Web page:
Judging the Royals

Blowouts, brawls and hit by pitches: what are the unwritten rules?

Kansas City Royals pitcher Danny Duffy (center) was held back by assistant hitting coach Brian Buchanan (left) and bench coach Don Wakamatsu after the benches cleared on Wednesday night.
Kansas City Royals pitcher Danny Duffy (center) was held back by assistant hitting coach Brian Buchanan (left) and bench coach Don Wakamatsu after the benches cleared on Wednesday night. The Associated Press

On Wednesday night, the Royals beat the Tigers 16-2, and in the ninth inning of that blowout, Detroit pitcher Bruce Rondon hit Mike Moustakas with a 99 mph fastball.


The only guy who knows for sure — Bruce Rondon — didn’t speak with reporters. The best guess is that Rondon was upset about being asked to pitch in a blowout and further upset that Lorenzo Cain scored from second base when the previous hitter, Eric Hosmer, singled.

The Royals were already ahead 13-2 when Hosmer singled, so was Cain piling on when he scored from second base?

The problem with unwritten rules is that they’re unwritten, so ask ballplayers how many runs constitute a blowout and you get different answers.

A blowout in Kauffman Stadium on a chilly night when the ball isn’t carrying, is not a blowout in Wrigley Field with the wind blowing out; you don’t want to ease up with a five-run lead and then allow six more runs.

But whatever the conditions, it’s probably safe to say an 11-run lead in the ninth inning fits the definition of a blowout.

Should Cain have stopped at third base?

Why you keep playing hard

Detroit’s manager Brad Ausmus was gracious enough to say a hitter who has earned an RBI is going to want an RBI.

When asked in front of cameras, ballplayers know how to answer: they say their individual stats don’t matter as long as the team wins.

It sounds good, but isn’t accurate.

A player with lousy numbers does not get a long-term contract because his team won. Players know they have to put up numbers to get paid and every little bit helps.

And nobody is going to get to the end of the year and discount one of Eric Hosmer’s RBIs because it came in a blowout.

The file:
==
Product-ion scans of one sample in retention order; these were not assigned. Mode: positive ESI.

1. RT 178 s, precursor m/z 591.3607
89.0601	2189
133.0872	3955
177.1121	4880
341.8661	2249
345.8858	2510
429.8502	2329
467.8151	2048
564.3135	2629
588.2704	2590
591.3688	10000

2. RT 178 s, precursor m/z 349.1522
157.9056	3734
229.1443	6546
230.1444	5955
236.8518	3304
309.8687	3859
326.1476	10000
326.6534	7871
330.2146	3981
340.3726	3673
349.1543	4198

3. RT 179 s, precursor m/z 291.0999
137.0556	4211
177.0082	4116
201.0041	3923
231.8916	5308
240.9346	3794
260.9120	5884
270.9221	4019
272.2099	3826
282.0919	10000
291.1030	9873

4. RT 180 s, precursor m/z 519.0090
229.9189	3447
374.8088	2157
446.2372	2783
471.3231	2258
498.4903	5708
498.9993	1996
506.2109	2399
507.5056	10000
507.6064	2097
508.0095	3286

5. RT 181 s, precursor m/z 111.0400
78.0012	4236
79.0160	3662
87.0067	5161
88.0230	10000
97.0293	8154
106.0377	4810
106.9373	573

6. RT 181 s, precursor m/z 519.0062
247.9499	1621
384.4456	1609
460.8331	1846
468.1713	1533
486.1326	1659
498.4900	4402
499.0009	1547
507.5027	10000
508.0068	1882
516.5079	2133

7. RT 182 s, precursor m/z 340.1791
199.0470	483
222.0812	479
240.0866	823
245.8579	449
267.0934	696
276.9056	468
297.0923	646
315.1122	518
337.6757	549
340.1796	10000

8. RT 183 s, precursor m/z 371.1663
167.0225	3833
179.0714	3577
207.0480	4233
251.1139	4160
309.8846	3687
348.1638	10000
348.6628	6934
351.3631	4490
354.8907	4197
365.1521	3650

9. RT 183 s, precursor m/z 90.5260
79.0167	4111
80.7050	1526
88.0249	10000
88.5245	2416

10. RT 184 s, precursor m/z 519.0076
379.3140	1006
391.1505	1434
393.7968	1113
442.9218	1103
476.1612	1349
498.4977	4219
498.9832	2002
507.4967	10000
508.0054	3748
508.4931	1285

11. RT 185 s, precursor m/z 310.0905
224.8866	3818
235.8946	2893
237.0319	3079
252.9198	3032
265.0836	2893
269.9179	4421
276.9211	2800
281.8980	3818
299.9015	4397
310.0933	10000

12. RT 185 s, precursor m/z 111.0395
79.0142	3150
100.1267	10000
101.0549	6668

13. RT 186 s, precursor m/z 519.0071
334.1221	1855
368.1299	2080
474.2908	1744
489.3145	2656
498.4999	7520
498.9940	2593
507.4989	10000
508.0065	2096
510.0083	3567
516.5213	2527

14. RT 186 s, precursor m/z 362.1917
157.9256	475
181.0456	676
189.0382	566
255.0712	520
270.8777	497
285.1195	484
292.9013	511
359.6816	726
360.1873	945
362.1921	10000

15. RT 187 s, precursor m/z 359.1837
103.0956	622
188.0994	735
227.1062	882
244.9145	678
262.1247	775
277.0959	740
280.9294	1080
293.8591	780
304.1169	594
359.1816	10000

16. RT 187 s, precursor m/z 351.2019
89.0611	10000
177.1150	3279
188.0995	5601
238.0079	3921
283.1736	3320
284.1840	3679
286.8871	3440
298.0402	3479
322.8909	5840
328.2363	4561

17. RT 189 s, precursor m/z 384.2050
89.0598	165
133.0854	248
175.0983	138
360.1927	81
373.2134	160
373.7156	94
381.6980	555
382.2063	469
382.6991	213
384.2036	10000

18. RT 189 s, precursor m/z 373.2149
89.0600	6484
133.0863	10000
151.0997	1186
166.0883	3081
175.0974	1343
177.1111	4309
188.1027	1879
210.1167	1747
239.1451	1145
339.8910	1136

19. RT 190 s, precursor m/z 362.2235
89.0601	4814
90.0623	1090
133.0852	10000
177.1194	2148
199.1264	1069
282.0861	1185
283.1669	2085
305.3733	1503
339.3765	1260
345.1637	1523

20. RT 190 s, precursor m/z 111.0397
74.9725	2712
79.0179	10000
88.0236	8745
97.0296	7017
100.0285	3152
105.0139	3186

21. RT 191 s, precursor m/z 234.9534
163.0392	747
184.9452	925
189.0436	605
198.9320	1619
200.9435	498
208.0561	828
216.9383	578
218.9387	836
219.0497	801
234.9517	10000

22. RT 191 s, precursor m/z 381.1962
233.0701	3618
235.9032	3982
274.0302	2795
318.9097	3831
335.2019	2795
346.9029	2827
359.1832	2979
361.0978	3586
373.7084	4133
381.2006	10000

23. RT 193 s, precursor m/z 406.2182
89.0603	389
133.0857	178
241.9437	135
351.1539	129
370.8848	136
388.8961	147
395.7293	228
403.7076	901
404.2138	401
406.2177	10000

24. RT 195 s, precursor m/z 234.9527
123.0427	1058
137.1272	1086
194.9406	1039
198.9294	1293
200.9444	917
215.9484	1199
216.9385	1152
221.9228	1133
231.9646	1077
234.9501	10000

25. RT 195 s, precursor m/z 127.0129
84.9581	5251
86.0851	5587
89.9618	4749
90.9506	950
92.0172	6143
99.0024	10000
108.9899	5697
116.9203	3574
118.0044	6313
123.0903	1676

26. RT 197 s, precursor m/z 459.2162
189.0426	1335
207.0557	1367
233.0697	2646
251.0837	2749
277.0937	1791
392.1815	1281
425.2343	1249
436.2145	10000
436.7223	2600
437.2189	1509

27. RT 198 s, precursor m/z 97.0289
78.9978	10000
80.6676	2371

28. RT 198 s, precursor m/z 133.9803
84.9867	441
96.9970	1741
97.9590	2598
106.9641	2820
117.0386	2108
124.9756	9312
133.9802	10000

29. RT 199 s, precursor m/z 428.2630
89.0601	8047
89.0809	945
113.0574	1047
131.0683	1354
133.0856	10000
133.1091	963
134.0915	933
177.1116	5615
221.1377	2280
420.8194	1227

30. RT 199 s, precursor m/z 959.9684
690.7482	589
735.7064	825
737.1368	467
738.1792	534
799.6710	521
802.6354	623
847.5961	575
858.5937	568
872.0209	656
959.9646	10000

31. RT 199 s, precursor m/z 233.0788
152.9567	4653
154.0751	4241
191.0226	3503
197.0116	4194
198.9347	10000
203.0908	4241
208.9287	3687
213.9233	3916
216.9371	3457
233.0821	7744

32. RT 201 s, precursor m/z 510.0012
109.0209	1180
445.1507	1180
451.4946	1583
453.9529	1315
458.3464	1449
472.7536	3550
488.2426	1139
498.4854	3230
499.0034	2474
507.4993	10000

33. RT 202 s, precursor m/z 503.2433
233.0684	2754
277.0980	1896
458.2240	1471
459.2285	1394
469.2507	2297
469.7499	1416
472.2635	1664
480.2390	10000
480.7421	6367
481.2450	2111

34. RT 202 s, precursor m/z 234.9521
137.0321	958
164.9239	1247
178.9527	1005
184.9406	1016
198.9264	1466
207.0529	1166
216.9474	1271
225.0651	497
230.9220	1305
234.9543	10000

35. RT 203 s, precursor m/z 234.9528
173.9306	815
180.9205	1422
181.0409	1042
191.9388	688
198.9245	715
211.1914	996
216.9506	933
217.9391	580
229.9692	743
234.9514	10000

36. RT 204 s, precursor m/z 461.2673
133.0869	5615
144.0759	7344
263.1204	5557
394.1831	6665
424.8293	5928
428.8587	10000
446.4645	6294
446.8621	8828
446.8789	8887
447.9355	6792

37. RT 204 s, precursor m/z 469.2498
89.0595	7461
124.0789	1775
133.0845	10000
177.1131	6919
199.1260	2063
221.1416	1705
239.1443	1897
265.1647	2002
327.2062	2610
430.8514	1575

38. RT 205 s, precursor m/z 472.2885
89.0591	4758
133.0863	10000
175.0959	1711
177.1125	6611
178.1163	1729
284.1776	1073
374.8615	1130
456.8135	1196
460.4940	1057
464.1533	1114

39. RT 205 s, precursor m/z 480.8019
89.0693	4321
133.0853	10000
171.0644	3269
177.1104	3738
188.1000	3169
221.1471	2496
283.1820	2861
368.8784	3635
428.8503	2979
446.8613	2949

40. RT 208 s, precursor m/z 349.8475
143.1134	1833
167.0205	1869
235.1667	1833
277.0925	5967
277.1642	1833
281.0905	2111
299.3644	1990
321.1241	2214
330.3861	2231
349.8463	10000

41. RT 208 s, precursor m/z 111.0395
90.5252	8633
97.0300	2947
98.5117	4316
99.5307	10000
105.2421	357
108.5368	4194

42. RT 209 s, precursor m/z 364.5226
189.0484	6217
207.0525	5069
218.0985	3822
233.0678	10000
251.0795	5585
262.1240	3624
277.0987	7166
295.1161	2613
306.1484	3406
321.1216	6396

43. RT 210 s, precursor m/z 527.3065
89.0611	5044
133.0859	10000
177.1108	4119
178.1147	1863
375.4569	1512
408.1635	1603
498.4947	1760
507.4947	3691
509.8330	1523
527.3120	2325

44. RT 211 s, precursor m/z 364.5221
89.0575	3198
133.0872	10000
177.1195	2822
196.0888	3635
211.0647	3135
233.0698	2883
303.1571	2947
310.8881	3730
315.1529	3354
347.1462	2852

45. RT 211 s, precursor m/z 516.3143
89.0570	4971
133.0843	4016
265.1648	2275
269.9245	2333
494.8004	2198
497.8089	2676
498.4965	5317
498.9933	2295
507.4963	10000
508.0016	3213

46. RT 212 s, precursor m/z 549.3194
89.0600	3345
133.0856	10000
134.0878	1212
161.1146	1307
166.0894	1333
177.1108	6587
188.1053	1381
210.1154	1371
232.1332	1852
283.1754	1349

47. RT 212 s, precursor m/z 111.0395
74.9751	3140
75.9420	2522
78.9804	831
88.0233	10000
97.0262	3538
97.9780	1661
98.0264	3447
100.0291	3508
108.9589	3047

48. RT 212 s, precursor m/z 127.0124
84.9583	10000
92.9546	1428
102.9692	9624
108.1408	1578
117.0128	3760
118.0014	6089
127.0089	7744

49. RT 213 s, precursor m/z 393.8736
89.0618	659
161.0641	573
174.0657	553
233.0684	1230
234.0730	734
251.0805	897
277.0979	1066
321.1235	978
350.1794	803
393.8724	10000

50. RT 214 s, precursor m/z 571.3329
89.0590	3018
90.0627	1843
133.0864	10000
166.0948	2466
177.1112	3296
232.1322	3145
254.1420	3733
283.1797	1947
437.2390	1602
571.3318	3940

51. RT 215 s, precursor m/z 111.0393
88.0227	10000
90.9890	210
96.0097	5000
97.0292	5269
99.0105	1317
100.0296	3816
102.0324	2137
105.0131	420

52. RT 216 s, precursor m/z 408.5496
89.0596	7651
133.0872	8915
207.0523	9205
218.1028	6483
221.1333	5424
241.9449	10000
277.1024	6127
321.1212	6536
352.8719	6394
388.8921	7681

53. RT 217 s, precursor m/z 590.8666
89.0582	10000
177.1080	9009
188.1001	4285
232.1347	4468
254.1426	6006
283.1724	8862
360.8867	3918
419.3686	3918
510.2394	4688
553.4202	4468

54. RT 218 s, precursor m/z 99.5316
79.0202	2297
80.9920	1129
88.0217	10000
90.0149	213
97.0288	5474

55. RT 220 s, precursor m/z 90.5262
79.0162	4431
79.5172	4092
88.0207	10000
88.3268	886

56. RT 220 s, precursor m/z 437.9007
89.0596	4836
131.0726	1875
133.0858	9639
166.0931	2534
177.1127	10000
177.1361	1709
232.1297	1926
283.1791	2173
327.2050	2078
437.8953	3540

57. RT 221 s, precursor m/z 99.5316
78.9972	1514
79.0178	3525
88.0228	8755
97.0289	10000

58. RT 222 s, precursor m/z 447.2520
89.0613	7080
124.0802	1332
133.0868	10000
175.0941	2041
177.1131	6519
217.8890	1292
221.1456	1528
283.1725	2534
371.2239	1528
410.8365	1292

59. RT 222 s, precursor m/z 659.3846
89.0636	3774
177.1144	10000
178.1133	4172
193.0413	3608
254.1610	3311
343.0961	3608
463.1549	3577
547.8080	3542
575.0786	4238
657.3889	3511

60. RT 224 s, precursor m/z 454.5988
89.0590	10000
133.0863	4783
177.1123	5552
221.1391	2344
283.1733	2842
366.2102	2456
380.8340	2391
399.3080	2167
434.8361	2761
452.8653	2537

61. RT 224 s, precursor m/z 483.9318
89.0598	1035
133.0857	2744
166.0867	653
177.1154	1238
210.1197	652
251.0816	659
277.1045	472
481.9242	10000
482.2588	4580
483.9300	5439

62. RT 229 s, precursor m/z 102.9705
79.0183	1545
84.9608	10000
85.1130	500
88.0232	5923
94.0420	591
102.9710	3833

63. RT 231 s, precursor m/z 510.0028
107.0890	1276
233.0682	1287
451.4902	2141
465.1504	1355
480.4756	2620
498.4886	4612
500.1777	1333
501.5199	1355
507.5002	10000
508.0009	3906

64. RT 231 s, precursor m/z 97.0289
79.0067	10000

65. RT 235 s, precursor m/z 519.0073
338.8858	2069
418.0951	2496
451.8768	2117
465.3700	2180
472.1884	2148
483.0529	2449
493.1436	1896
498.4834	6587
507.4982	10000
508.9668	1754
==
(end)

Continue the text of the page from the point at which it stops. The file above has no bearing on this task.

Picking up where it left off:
OK, so how should a team that’s got a big lead play the game?

The best explanation comes from former Royal, Russ Morman:

You quit bunting and stealing, but you should keep playing hard; keep taking extra bases, keep tagging on fly balls and keep advancing on wild pitches.

In Russ’ opinion, if you have an A Game and B Game, sooner or later you’ll get caught playing that B Game when you should have played your A Game. So in a blowout, quit using small-ball tactics, but play hard every time you step between the white lines; playing hard needs to become a habit.

And if the other team doesn’t like that, they should go home and practice; it’s not your fault they’re playing poorly.

Which is a long way of saying, yeah; Lorenzo Cain should have scored from second base.

Moustakas was the innocent bystander

After Cain scored from second base, if Rondon felt the need to express his displeasure, Mike Moustakas was the unlucky target.

If Rondon hit Moustakas on purpose — and everybody wearing a uniform thought he did — at least Rondon did it the right way; he hit Moose in the right hip below the belt.

Rule of thumb: when pitchers hit batters on purpose, they stay below the shoulders, away from the head and hands.

But the hit job wasn’t entirely professional: a pitcher might want to throw an outside pitch first, then drill the batter. That gives the pitcher an alibi: the pitch just got away from him.

Rondon tried to hit Moose the pitch before and missed, so when Rondon drilled Mike on the second pitch, everybody knew it was intentional.

And the Royals probably weren’t inclined to be charitable.

In the Tigers series that started on July 17, Alcides Escobar, Jorge Bonifacio, Whit Merrifield, Salvador Perez and Alex Gordon were hit by pitches; the only Tiger that wore one was Justin Upton.

On July 24, Jake Junis hit Mikie Mahtook, so coming into Wednesday’s game the score was 5-2 and after Alex Gordon got drilled in the seventh inning, the Royals might have felt enough was enough; Mike Moustakas getting hit by a pitch was the final straw.

Why the Royals didn’t retaliate

Back in the day, a hitter that got drilled by a pitch might charge the mound. Or he might wait until his next at-bat, lay a bunt down the first-base line and knock the pitcher into next week when he tried to field the ball.

That doesn’t happen much anymore and old-school ballplayers say everybody is making too much money to get involved in those kinds of shenanigans. Nobody wants to get hurt or fined; it costs too much money.

And a team might have bigger fish to fry.

If Brandon Maurer wanted to become instantly popular with his new teammates, when he was sent out to pitch the ninth inning, he could have drilled a Detroit batter. Hitters love it when pitchers protect them, but it sounds like Maurer was advised not to do it; warnings had been issued, so Maurer would have been ejected and possibly suspended.

The Tigers aren’t going anywhere, so Bruce Rondon getting suspended won’t change a thing.

The Royals are fighting for a spot in the playoffs, so every game matters; Brandon Maurer might be the difference between a loss or a win, and that loss or win might be the difference in the season.

But if a Royals pitcher decides to even things up somewhere down the road, don’t be surprised.

The Royals have a day off, but I don’t

The Royals have played 13 days in a row and will now take a day off before starting a series in Boston. Ned Yost said the day off was appreciated, but his team is playing so well right now, he almost wishes they could just keep playing.

The Royals season will resume on Friday when Jason Vargas squares off against David Price and the Red Sox.

Come back here Friday morning and, if all goes as planned, I’ll take a look at the Royals newest starting pitcher, Trevor Cahill.